IE 33
(Another example of this phenomenon is that all automorphisms of the
symmetric group Sn are inner for all integers n 1 except n 6.)
1.32. Theorem. Let \G\
where p and q are primes. Then G has
either a normal Sylow p-subgroup or a normal Sylow q-subgroup, except when
\G\ = 24.
Proof. As in the previous proof, we assume that np 1 and that nq 1,
and we conclude that p ^ q and that np p and nq q. Continuing to
reason as we did previously, we have nq q = np p. Since nq divides
we are left this time with two possibilities: either nq =
or nq =
Suppose that nq =
Then the
subgroups of order q contain a total of
1) elements of order #, and thus G contains at most |G|
1) =
elements that do not have order q. It follows that if P G Sylp(G), then P is
exactly the set of elements of G having order different from g, and thus P
is unique, contradicting the assumption that np 1.
We conclude, therefore, that nq =
and thus
= 1 mod q. In other
words, q divides
1 = (p + l)(p—l). Since q is prime, we see that q must
divide either p+1 or p 1, and so in either case, we have q p + 1. But
we know from the first paragraph of the proof that p q, and so the only
possibility is that q = p + 1. Now p and q are primes that differ by 1, and
so one of them must be even. We deduce that p = 2 and q = 3, and thus
|G| - 24.
Of course, the previous proof does not tell us that there actually is an
exception of order 24; it only permits the possibility of such an exception.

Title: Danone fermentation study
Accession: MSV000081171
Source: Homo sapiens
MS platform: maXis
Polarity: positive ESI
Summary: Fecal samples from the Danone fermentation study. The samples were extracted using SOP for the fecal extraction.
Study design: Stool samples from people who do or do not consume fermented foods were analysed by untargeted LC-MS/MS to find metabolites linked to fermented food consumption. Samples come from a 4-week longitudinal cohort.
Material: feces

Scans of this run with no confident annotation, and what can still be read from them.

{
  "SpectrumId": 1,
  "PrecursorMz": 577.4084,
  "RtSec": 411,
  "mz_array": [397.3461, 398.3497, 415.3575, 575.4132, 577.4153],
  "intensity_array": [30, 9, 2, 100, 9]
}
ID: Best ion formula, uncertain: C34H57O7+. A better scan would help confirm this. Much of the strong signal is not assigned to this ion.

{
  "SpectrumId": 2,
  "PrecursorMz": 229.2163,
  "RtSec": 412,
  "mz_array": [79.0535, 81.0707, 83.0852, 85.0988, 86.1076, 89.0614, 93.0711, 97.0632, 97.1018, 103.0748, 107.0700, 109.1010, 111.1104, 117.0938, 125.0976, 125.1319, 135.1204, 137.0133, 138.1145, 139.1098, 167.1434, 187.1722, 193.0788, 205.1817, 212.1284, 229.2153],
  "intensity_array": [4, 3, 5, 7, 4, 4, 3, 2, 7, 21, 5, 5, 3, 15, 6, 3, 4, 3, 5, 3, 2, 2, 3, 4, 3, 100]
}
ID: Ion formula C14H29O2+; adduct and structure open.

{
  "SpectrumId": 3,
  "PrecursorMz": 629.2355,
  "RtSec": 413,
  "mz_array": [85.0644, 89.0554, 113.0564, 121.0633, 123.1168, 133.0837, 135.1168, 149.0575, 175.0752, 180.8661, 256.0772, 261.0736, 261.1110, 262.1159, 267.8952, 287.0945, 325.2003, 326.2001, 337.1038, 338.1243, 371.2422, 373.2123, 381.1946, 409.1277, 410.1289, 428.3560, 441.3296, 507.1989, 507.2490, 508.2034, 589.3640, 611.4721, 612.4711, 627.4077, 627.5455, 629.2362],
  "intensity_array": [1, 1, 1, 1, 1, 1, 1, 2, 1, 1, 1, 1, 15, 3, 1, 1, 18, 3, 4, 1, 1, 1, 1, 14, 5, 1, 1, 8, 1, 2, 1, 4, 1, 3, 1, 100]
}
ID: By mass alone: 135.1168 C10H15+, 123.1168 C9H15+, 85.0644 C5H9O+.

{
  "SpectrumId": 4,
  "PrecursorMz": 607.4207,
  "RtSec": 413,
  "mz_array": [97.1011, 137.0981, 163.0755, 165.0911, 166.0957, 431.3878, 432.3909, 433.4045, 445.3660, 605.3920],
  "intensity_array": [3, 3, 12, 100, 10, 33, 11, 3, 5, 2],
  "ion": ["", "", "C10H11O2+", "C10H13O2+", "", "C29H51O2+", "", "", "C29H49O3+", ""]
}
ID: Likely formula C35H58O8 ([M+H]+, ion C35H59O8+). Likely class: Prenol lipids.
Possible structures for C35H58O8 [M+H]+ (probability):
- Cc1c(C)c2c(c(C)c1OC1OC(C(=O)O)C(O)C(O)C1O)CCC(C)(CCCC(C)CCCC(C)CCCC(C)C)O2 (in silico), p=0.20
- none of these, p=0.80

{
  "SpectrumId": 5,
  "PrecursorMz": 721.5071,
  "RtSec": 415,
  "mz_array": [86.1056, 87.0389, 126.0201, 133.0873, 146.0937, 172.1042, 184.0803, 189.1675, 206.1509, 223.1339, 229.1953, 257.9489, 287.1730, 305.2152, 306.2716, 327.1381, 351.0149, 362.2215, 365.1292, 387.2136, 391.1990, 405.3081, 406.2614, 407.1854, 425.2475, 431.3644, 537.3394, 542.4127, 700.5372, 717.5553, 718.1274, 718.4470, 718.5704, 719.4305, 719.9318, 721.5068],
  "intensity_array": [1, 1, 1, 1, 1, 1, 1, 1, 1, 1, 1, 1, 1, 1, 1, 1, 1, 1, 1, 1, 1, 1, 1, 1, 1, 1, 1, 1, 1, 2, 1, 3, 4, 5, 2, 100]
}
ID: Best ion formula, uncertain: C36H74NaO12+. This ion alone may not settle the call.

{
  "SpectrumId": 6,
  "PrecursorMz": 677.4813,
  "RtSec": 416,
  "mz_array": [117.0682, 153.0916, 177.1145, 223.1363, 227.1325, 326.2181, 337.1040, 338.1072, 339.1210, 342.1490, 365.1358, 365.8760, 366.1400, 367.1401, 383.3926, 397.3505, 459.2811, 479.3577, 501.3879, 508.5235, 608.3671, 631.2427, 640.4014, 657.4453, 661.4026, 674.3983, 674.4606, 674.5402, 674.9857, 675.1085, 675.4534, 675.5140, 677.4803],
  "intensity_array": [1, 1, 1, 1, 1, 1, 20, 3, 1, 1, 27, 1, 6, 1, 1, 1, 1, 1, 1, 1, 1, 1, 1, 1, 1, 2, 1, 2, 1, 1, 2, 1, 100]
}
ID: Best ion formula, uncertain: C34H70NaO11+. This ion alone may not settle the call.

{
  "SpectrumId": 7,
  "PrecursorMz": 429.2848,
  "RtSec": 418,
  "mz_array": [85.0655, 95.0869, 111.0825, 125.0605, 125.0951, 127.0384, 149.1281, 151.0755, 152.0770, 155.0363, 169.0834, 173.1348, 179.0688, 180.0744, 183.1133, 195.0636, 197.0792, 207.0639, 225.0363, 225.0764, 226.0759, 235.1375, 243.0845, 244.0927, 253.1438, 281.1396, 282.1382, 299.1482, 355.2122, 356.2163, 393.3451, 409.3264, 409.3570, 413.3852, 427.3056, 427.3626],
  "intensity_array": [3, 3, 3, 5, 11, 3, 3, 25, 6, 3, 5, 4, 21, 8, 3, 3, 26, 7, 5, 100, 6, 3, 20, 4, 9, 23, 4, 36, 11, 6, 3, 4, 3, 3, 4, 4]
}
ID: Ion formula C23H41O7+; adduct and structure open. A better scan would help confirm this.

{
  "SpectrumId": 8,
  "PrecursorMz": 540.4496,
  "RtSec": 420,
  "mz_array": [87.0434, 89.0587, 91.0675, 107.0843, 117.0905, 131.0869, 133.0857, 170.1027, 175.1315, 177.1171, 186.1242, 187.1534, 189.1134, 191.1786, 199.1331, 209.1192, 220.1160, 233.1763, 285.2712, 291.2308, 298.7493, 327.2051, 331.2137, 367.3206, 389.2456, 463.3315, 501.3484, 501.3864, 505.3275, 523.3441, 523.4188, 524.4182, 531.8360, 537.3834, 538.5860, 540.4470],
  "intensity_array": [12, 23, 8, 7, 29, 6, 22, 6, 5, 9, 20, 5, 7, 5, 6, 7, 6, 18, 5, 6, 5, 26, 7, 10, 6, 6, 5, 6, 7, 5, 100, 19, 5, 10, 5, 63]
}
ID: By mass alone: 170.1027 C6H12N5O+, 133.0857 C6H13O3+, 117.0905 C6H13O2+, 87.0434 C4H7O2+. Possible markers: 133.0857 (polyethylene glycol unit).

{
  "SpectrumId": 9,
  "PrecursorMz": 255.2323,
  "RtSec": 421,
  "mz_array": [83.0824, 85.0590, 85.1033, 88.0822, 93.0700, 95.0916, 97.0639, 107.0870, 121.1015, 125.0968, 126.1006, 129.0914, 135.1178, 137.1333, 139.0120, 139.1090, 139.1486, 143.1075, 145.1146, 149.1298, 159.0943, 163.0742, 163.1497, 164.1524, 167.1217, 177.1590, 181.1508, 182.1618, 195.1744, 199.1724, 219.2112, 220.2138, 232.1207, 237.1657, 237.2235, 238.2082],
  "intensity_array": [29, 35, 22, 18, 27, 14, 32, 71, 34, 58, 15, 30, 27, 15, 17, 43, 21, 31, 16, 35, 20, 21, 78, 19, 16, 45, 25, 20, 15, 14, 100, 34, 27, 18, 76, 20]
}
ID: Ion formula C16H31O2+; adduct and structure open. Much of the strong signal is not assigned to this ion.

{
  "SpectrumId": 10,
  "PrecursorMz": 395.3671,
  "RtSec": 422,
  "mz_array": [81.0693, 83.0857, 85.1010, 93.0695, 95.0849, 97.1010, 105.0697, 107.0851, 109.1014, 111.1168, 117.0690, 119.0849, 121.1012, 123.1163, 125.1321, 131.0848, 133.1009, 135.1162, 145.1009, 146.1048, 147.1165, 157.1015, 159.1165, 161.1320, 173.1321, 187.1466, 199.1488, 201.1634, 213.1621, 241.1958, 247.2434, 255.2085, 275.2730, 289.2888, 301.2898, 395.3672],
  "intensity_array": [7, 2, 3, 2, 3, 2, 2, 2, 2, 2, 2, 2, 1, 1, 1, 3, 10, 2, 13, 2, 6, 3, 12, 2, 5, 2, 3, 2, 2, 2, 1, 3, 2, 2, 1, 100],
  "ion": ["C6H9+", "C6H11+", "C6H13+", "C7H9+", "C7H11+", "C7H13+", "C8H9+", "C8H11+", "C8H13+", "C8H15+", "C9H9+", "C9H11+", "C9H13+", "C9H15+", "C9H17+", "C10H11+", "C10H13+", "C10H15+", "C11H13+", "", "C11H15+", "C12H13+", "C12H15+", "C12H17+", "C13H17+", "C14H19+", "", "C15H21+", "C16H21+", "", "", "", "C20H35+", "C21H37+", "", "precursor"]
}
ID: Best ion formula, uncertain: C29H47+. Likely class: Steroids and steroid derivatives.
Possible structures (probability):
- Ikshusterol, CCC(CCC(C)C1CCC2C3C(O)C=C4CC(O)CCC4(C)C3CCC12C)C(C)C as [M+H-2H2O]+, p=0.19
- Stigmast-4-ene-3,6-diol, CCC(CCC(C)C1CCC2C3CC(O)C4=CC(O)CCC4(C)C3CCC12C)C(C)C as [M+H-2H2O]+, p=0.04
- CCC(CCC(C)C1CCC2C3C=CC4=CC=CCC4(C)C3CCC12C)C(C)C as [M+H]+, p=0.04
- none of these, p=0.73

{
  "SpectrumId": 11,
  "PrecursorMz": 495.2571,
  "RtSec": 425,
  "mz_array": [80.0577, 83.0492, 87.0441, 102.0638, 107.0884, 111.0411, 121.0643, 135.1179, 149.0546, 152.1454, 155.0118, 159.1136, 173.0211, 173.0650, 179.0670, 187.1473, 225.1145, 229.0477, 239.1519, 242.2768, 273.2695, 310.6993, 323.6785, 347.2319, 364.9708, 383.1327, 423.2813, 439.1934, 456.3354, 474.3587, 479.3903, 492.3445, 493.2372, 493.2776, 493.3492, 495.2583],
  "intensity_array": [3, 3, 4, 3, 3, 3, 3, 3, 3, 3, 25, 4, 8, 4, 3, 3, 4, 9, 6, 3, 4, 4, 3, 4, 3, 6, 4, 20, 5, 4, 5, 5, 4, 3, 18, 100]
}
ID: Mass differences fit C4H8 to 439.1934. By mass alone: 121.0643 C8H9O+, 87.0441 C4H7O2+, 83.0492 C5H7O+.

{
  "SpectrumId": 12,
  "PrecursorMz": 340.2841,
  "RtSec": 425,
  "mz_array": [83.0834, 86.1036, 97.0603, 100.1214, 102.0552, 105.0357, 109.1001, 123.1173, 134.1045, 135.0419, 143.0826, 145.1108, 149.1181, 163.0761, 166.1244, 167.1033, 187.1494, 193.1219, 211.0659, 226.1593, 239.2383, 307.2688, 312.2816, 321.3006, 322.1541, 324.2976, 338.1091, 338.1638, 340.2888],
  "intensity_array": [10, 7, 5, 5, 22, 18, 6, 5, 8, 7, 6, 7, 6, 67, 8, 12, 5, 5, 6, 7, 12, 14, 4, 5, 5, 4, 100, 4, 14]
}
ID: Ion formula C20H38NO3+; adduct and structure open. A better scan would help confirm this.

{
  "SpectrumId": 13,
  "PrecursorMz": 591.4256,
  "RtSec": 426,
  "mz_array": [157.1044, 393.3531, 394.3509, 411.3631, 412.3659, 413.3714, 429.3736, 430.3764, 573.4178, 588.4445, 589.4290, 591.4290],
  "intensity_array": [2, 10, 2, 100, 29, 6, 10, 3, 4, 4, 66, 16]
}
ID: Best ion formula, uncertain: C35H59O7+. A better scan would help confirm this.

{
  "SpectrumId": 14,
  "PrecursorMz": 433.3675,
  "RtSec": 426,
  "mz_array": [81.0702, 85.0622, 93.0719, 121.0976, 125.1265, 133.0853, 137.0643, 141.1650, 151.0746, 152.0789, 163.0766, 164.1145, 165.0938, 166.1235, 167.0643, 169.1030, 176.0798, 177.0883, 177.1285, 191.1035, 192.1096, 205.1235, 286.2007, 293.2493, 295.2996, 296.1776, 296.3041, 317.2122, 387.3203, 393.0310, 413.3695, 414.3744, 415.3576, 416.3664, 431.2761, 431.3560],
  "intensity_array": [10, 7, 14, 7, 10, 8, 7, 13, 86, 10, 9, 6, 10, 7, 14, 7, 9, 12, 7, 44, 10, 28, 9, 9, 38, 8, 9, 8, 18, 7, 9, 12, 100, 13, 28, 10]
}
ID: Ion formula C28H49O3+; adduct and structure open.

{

But an exception really does exist. Consider 54, the symmetric group on
four symbols, which, of course, has order 4! = 24. By examining the possible
cycle structures for elements of 54, it is easy to count that there are exactly
nine elements of order 2, eight elements of order 3 and six elements of order
4. (As a check, note that 9+8+6 = 23, so that together with the identity, we
have accounted for all 24 elements.) By the Sylow D-theorem, every element
of 2-power order in 54 lies in some Sylow 2-subgroup. Since each Sylow 2-
subgroup has order 8, and yet there are more than eight elements of 2-power
order, it follows that 54 must have more than one Sylow 2-subgroup. Similar
reasoning shows that there must be more that one Sylow 3-subgroup. (In
fact, it is easy to see that n2(54) 3 and that 723(54) = 4.)
There is still more that we can say about this situation. We know
that among groups of order
only groups of order 24 can fail to have a
nontrivial normal Sylow subgroup, and we know that at least one group of
order 24 actually does fail to have such a Sylow subgroup. The remaining
question is whether or not there are any other groups of order 24 that can
occur as exceptions. The answer is "no".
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